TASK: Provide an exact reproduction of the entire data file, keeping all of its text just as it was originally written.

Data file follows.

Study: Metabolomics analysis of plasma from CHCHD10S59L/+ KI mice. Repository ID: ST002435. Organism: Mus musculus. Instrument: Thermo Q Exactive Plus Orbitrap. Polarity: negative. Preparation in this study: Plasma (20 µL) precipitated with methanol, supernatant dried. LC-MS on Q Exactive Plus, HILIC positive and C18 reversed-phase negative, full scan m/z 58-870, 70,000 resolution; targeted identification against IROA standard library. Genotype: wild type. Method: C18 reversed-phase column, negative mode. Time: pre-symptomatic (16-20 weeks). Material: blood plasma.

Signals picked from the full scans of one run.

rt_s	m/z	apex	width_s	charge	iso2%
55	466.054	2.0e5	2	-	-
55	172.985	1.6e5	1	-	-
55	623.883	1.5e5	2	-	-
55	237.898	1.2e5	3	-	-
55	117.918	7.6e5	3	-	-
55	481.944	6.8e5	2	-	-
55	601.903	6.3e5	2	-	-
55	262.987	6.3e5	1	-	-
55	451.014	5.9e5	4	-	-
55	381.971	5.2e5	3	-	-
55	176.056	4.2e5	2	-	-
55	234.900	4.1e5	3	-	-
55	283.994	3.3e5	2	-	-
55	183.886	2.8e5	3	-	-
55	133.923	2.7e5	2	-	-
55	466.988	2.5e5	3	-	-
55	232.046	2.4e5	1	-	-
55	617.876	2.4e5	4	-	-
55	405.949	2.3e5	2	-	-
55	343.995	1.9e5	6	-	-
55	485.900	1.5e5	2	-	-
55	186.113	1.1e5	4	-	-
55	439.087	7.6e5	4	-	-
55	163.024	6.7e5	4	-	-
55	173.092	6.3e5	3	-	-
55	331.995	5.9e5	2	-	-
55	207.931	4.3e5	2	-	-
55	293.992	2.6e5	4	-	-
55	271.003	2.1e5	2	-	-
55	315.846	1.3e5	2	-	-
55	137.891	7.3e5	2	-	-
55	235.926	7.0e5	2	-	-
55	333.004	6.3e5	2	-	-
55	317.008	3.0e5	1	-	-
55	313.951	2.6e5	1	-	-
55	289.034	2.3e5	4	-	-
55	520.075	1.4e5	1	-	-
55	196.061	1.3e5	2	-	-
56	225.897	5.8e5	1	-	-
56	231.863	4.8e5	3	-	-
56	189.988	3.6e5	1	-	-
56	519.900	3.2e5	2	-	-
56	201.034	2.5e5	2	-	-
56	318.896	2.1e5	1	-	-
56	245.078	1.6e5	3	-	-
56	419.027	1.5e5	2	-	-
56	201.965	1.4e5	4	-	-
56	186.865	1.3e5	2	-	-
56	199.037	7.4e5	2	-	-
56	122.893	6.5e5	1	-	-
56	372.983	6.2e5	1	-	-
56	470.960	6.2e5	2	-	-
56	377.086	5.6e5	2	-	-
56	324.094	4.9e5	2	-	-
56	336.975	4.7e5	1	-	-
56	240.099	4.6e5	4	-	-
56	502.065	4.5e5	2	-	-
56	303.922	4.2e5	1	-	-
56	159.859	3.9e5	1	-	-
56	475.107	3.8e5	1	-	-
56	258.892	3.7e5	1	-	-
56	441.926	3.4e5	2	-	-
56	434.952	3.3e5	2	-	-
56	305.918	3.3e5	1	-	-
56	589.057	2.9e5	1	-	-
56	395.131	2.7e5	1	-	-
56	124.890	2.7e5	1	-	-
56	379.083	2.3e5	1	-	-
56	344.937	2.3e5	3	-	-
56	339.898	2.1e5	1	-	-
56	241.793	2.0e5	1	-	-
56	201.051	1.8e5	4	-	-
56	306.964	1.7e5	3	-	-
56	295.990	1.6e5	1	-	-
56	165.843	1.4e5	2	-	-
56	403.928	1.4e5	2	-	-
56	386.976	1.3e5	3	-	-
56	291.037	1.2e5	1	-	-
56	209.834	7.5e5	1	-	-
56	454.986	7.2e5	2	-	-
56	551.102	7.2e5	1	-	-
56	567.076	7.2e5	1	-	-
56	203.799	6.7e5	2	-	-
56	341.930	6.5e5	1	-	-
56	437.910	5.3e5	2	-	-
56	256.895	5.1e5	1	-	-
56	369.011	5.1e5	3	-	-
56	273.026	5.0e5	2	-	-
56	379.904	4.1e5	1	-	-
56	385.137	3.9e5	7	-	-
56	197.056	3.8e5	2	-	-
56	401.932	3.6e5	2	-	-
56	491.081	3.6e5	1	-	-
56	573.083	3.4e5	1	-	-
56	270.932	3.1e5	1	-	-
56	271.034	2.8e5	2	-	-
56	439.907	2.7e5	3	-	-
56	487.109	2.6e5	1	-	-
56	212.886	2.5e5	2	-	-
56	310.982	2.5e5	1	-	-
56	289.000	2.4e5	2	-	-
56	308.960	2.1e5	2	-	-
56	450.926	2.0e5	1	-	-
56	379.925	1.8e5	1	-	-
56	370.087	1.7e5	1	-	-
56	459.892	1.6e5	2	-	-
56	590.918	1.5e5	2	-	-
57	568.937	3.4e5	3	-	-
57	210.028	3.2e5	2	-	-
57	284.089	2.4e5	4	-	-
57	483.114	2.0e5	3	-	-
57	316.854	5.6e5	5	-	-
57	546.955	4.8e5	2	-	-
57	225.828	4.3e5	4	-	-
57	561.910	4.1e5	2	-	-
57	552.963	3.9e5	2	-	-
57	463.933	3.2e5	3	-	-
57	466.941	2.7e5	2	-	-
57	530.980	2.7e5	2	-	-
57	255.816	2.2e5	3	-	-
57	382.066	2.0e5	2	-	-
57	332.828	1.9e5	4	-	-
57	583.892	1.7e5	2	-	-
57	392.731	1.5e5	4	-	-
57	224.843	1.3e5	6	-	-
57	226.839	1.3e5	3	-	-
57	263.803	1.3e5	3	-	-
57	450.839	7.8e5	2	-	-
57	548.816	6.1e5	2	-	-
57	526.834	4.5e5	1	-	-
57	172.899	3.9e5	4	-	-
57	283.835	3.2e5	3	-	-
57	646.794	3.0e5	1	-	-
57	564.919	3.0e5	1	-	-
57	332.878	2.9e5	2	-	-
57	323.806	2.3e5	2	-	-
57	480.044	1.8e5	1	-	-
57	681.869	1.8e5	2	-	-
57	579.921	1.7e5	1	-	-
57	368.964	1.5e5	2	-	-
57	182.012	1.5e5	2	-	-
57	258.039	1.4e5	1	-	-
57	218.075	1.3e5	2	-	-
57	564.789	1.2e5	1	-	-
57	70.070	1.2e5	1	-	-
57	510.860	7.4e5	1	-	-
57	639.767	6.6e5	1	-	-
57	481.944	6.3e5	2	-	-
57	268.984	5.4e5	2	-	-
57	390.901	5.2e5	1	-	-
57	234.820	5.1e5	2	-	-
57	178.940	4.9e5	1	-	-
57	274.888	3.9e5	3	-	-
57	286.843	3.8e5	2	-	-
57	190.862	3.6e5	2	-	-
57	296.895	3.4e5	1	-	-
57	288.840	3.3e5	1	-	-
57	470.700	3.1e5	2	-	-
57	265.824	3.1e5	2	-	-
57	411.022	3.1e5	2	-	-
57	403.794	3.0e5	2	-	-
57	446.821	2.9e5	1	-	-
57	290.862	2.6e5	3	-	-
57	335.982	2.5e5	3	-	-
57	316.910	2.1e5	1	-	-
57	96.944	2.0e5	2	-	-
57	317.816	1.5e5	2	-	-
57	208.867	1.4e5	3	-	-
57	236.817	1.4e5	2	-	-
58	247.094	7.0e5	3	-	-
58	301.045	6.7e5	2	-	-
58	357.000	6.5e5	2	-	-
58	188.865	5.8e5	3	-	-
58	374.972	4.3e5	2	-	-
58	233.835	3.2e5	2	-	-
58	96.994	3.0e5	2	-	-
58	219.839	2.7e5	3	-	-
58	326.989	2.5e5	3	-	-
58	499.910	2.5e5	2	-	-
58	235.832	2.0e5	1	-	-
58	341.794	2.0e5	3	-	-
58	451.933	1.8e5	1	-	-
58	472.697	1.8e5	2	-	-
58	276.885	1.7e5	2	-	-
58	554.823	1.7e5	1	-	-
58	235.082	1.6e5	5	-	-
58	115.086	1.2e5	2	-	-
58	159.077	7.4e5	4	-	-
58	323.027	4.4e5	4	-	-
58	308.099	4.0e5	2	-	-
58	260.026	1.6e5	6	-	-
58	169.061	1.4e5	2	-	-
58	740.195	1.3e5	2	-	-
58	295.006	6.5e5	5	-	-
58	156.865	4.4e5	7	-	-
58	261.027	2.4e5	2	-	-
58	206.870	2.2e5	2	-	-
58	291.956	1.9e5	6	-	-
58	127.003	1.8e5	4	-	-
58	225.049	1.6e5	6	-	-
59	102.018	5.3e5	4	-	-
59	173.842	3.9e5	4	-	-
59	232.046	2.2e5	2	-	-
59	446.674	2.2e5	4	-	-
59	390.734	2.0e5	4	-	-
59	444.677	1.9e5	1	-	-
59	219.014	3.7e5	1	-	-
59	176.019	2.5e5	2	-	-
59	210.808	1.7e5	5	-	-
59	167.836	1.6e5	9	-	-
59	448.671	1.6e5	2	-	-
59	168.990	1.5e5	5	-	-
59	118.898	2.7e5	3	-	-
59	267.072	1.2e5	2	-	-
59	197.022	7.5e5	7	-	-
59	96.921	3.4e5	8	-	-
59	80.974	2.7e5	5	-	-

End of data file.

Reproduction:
Study: Metabolomics analysis of plasma from CHCHD10S59L/+ KI mice. Repository ID: ST002435. Organism: Mus musculus. Instrument: Thermo Q Exactive Plus Orbitrap. Polarity: negative. Preparation in this study: Plasma (20 µL) precipitated with methanol, supernatant dried. LC-MS on Q Exactive Plus, HILIC positive and C18 reversed-phase negative, full scan m/z 58-870, 70,000 resolution; targeted identification against IROA standard library. Genotype: wild type. Method: C18 reversed-phase column, negative mode. Time: pre-symptomatic (16-20 weeks). Material: blood plasma.

Signals picked from the full scans of one run.

rt_s	m/z	apex	width_s	charge	iso2%
55	466.054	2.0e5	2	-	-
55	172.985	1.6e5	1	-	-
55	623.883	1.5e5	2	-	-
55	237.898	1.2e5	3	-	-
55	117.918	7.6e5	3	-	-
55	481.944	6.8e5	2	-	-
55	601.903	6.3e5	2	-	-
55	262.987	6.3e5	1	-	-
55	451.014	5.9e5	4	-	-
55	381.971	5.2e5	3	-	-
55	176.056	4.2e5	2	-	-
55	234.900	4.1e5	3	-	-
55	283.994	3.3e5	2	-	-
55	183.886	2.8e5	3	-	-
55	133.923	2.7e5	2	-	-
55	466.988	2.5e5	3	-	-
55	232.046	2.4e5	1	-	-
55	617.876	2.4e5	4	-	-
55	405.949	2.3e5	2	-	-
55	343.995	1.9e5	6	-	-
55	485.900	1.5e5	2	-	-
55	186.113	1.1e5	4	-	-
55	439.087	7.6e5	4	-	-
55	163.024	6.7e5	4	-	-
55	173.092	6.3e5	3	-	-
55	331.995	5.9e5	2	-	-
55	207.931	4.3e5	2	-	-
55	293.992	2.6e5	4	-	-
55	271.003	2.1e5	2	-	-
55	315.846	1.3e5	2	-	-
55	137.891	7.3e5	2	-	-
55	235.926	7.0e5	2	-	-
55	333.004	6.3e5	2	-	-
55	317.008	3.0e5	1	-	-
55	313.951	2.6e5	1	-	-
55	289.034	2.3e5	4	-	-
55	520.075	1.4e5	1	-	-
55	196.061	1.3e5	2	-	-
56	225.897	5.8e5	1	-	-
56	231.863	4.8e5	3	-	-
56	189.988	3.6e5	1	-	-
56	519.900	3.2e5	2	-	-
56	201.034	2.5e5	2	-	-
56	318.896	2.1e5	1	-	-
56	245.078	1.6e5	3	-	-
56	419.027	1.5e5	2	-	-
56	201.965	1.4e5	4	-	-
56	186.865	1.3e5	2	-	-
56	199.037	7.4e5	2	-	-
56	122.893	6.5e5	1	-	-
56	372.983	6.2e5	1	-	-
56	470.960	6.2e5	2	-	-
56	377.086	5.6e5	2	-	-
56	324.094	4.9e5	2	-	-
56	336.975	4.7e5	1	-	-
56	240.099	4.6e5	4	-	-
56	502.065	4.5e5	2	-	-
56	303.922	4.2e5	1	-	-
56	159.859	3.9e5	1	-	-
56	475.107	3.8e5	1	-	-
56	258.892	3.7e5	1	-	-
56	441.926	3.4e5	2	-	-
56	434.952	3.3e5	2	-	-
56	305.918	3.3e5	1	-	-
56	589.057	2.9e5	1	-	-
56	395.131	2.7e5	1	-	-
56	124.890	2.7e5	1	-	-
56	379.083	2.3e5	1	-	-
56	344.937	2.3e5	3	-	-
56	339.898	2.1e5	1	-	-
56	241.793	2.0e5	1	-	-
56	201.051	1.8e5	4	-	-
56	306.964	1.7e5	3	-	-
56	295.990	1.6e5	1	-	-
56	165.843	1.4e5	2	-	-
56	403.928	1.4e5	2	-	-
56	386.976	1.3e5	3	-	-
56	291.037	1.2e5	1	-	-
56	209.834	7.5e5	1	-	-
56	454.986	7.2e5	2	-	-
56	551.102	7.2e5	1	-	-
56	567.076	7.2e5	1	-	-
56	203.799	6.7e5	2	-	-
56	341.930	6.5e5	1	-	-
56	437.910	5.3e5	2	-	-
56	256.895	5.1e5	1	-	-
56	369.011	5.1e5	3	-	-
56	273.026	5.0e5	2	-	-
56	379.904	4.1e5	1	-	-
56	385.137	3.9e5	7	-	-
56	197.056	3.8e5	2	-	-
56	401.932	3.6e5	2	-	-
56	491.081	3.6e5	1	-	-
56	573.083	3.4e5	1	-	-
56	270.932	3.1e5	1	-	-
56	271.034	2.8e5	2	-	-
56	439.907	2.7e5	3	-	-
56	487.109	2.6e5	1	-	-
56	212.886	2.5e5	2	-	-
56	310.982	2.5e5	1	-	-
56	289.000	2.4e5	2	-	-
56	308.960	2.1e5	2	-	-
56	450.926	2.0e5	1	-	-
56	379.925	1.8e5	1	-	-
56	370.087	1.7e5	1	-	-
56	459.892	1.6e5	2	-	-
56	590.918	1.5e5	2	-	-
57	568.937	3.4e5	3	-	-
57	210.028	3.2e5	2	-	-
57	284.089	2.4e5	4	-	-
57	483.114	2.0e5	3	-	-
57	316.854	5.6e5	5	-	-
57	546.955	4.8e5	2	-	-
57	225.828	4.3e5	4	-	-
57	561.910	4.1e5	2	-	-
57	552.963	3.9e5	2	-	-
57	463.933	3.2e5	3	-	-
57	466.941	2.7e5	2	-	-
57	530.980	2.7e5	2	-	-
57	255.816	2.2e5	3	-	-
57	382.066	2.0e5	2	-	-
57	332.828	1.9e5	4	-	-
57	583.892	1.7e5	2	-	-
57	392.731	1.5e5	4	-	-
57	224.843	1.3e5	6	-	-
57	226.839	1.3e5	3	-	-
57	263.803	1.3e5	3	-	-
57	450.839	7.8e5	2	-	-
57	548.816	6.1e5	2	-	-
57	526.834	4.5e5	1	-	-
57	172.899	3.9e5	4	-	-
57	283.835	3.2e5	3	-	-
57	646.794	3.0e5	1	-	-
57	564.919	3.0e5	1	-	-
57	332.878	2.9e5	2	-	-
57	323.806	2.3e5	2	-	-
57	480.044	1.8e5	1	-	-
57	681.869	1.8e5	2	-	-
57	579.921	1.7e5	1	-	-
57	368.964	1.5e5	2	-	-
57	182.012	1.5e5	2	-	-
57	258.039	1.4e5	1	-	-
57	218.075	1.3e5	2	-	-
57	564.789	1.2e5	1	-	-
57	70.070	1.2e5	1	-	-
57	510.860	7.4e5	1	-	-
57	639.767	6.6e5	1	-	-
57	481.944	6.3e5	2	-	-
57	268.984	5.4e5	2	-	-
57	390.901	5.2e5	1	-	-
57	234.820	5.1e5	2	-	-
57	178.940	4.9e5	1	-	-
57	274.888	3.9e5	3	-	-
57	286.843	3.8e5	2	-	-
57	190.862	3.6e5	2	-	-
57	296.895	3.4e5	1	-	-
57	288.840	3.3e5	1	-	-
57	470.700	3.1e5	2	-	-
57	265.824	3.1e5	2	-	-
57	411.022	3.1e5	2	-	-
57	403.794	3.0e5	2	-	-
57	446.821	2.9e5	1	-	-
57	290.862	2.6e5	3	-	-
57	335.982	2.5e5	3	-	-
57	316.910	2.1e5	1	-	-
57	96.944	2.0e5	2	-	-
57	317.816	1.5e5	2	-	-
57	208.867	1.4e5	3	-	-
57	236.817	1.4e5	2	-	-
58	247.094	7.0e5	3	-	-
58	301.045	6.7e5	2	-	-
58	357.000	6.5e5	2	-	-
58	188.865	5.8e5	3	-	-
58	374.972	4.3e5	2	-	-
58	233.835	3.2e5	2	-	-
58	96.994	3.0e5	2	-	-
58	219.839	2.7e5	3	-	-
58	326.989	2.5e5	3	-	-
58	499.910	2.5e5	2	-	-
58	235.832	2.0e5	1	-	-
58	341.794	2.0e5	3	-	-
58	451.933	1.8e5	1	-	-
58	472.697	1.8e5	2	-	-
58	276.885	1.7e5	2	-	-
58	554.823	1.7e5	1	-	-
58	235.082	1.6e5	5	-	-
58	115.086	1.2e5	2	-	-
58	159.077	7.4e5	4	-	-
58	323.027	4.4e5	4	-	-
58	308.099	4.0e5	2	-	-
58	260.026	1.6e5	6	-	-
58	169.061	1.4e5	2	-	-
58	740.195	1.3e5	2	-	-
58	295.006	6.5e5	5	-	-
58	156.865	4.4e5	7	-	-
58	261.027	2.4e5	2	-	-
58	206.870	2.2e5	2	-	-
58	291.956	1.9e5	6	-	-
58	127.003	1.8e5	4	-	-
58	225.049	1.6e5	6	-	-
59	102.018	5.3e5	4	-	-
59	173.842	3.9e5	4	-	-
59	232.046	2.2e5	2	-	-
59	446.674	2.2e5	4	-	-
59	390.734	2.0e5	4	-	-
59	444.677	1.9e5	1	-	-
59	219.014	3.7e5	1	-	-
59	176.019	2.5e5	2	-	-
59	210.808	1.7e5	5	-	-
59	167.836	1.6e5	9	-	-
59	448.671	1.6e5	2	-	-
59	168.990	1.5e5	5	-	-
59	118.898	2.7e5	3	-	-
59	267.072	1.2e5	2	-	-
59	197.022	7.5e5	7	-	-
59	96.921	3.4e5	8	-	-
59	80.974	2.7e5	5	-	-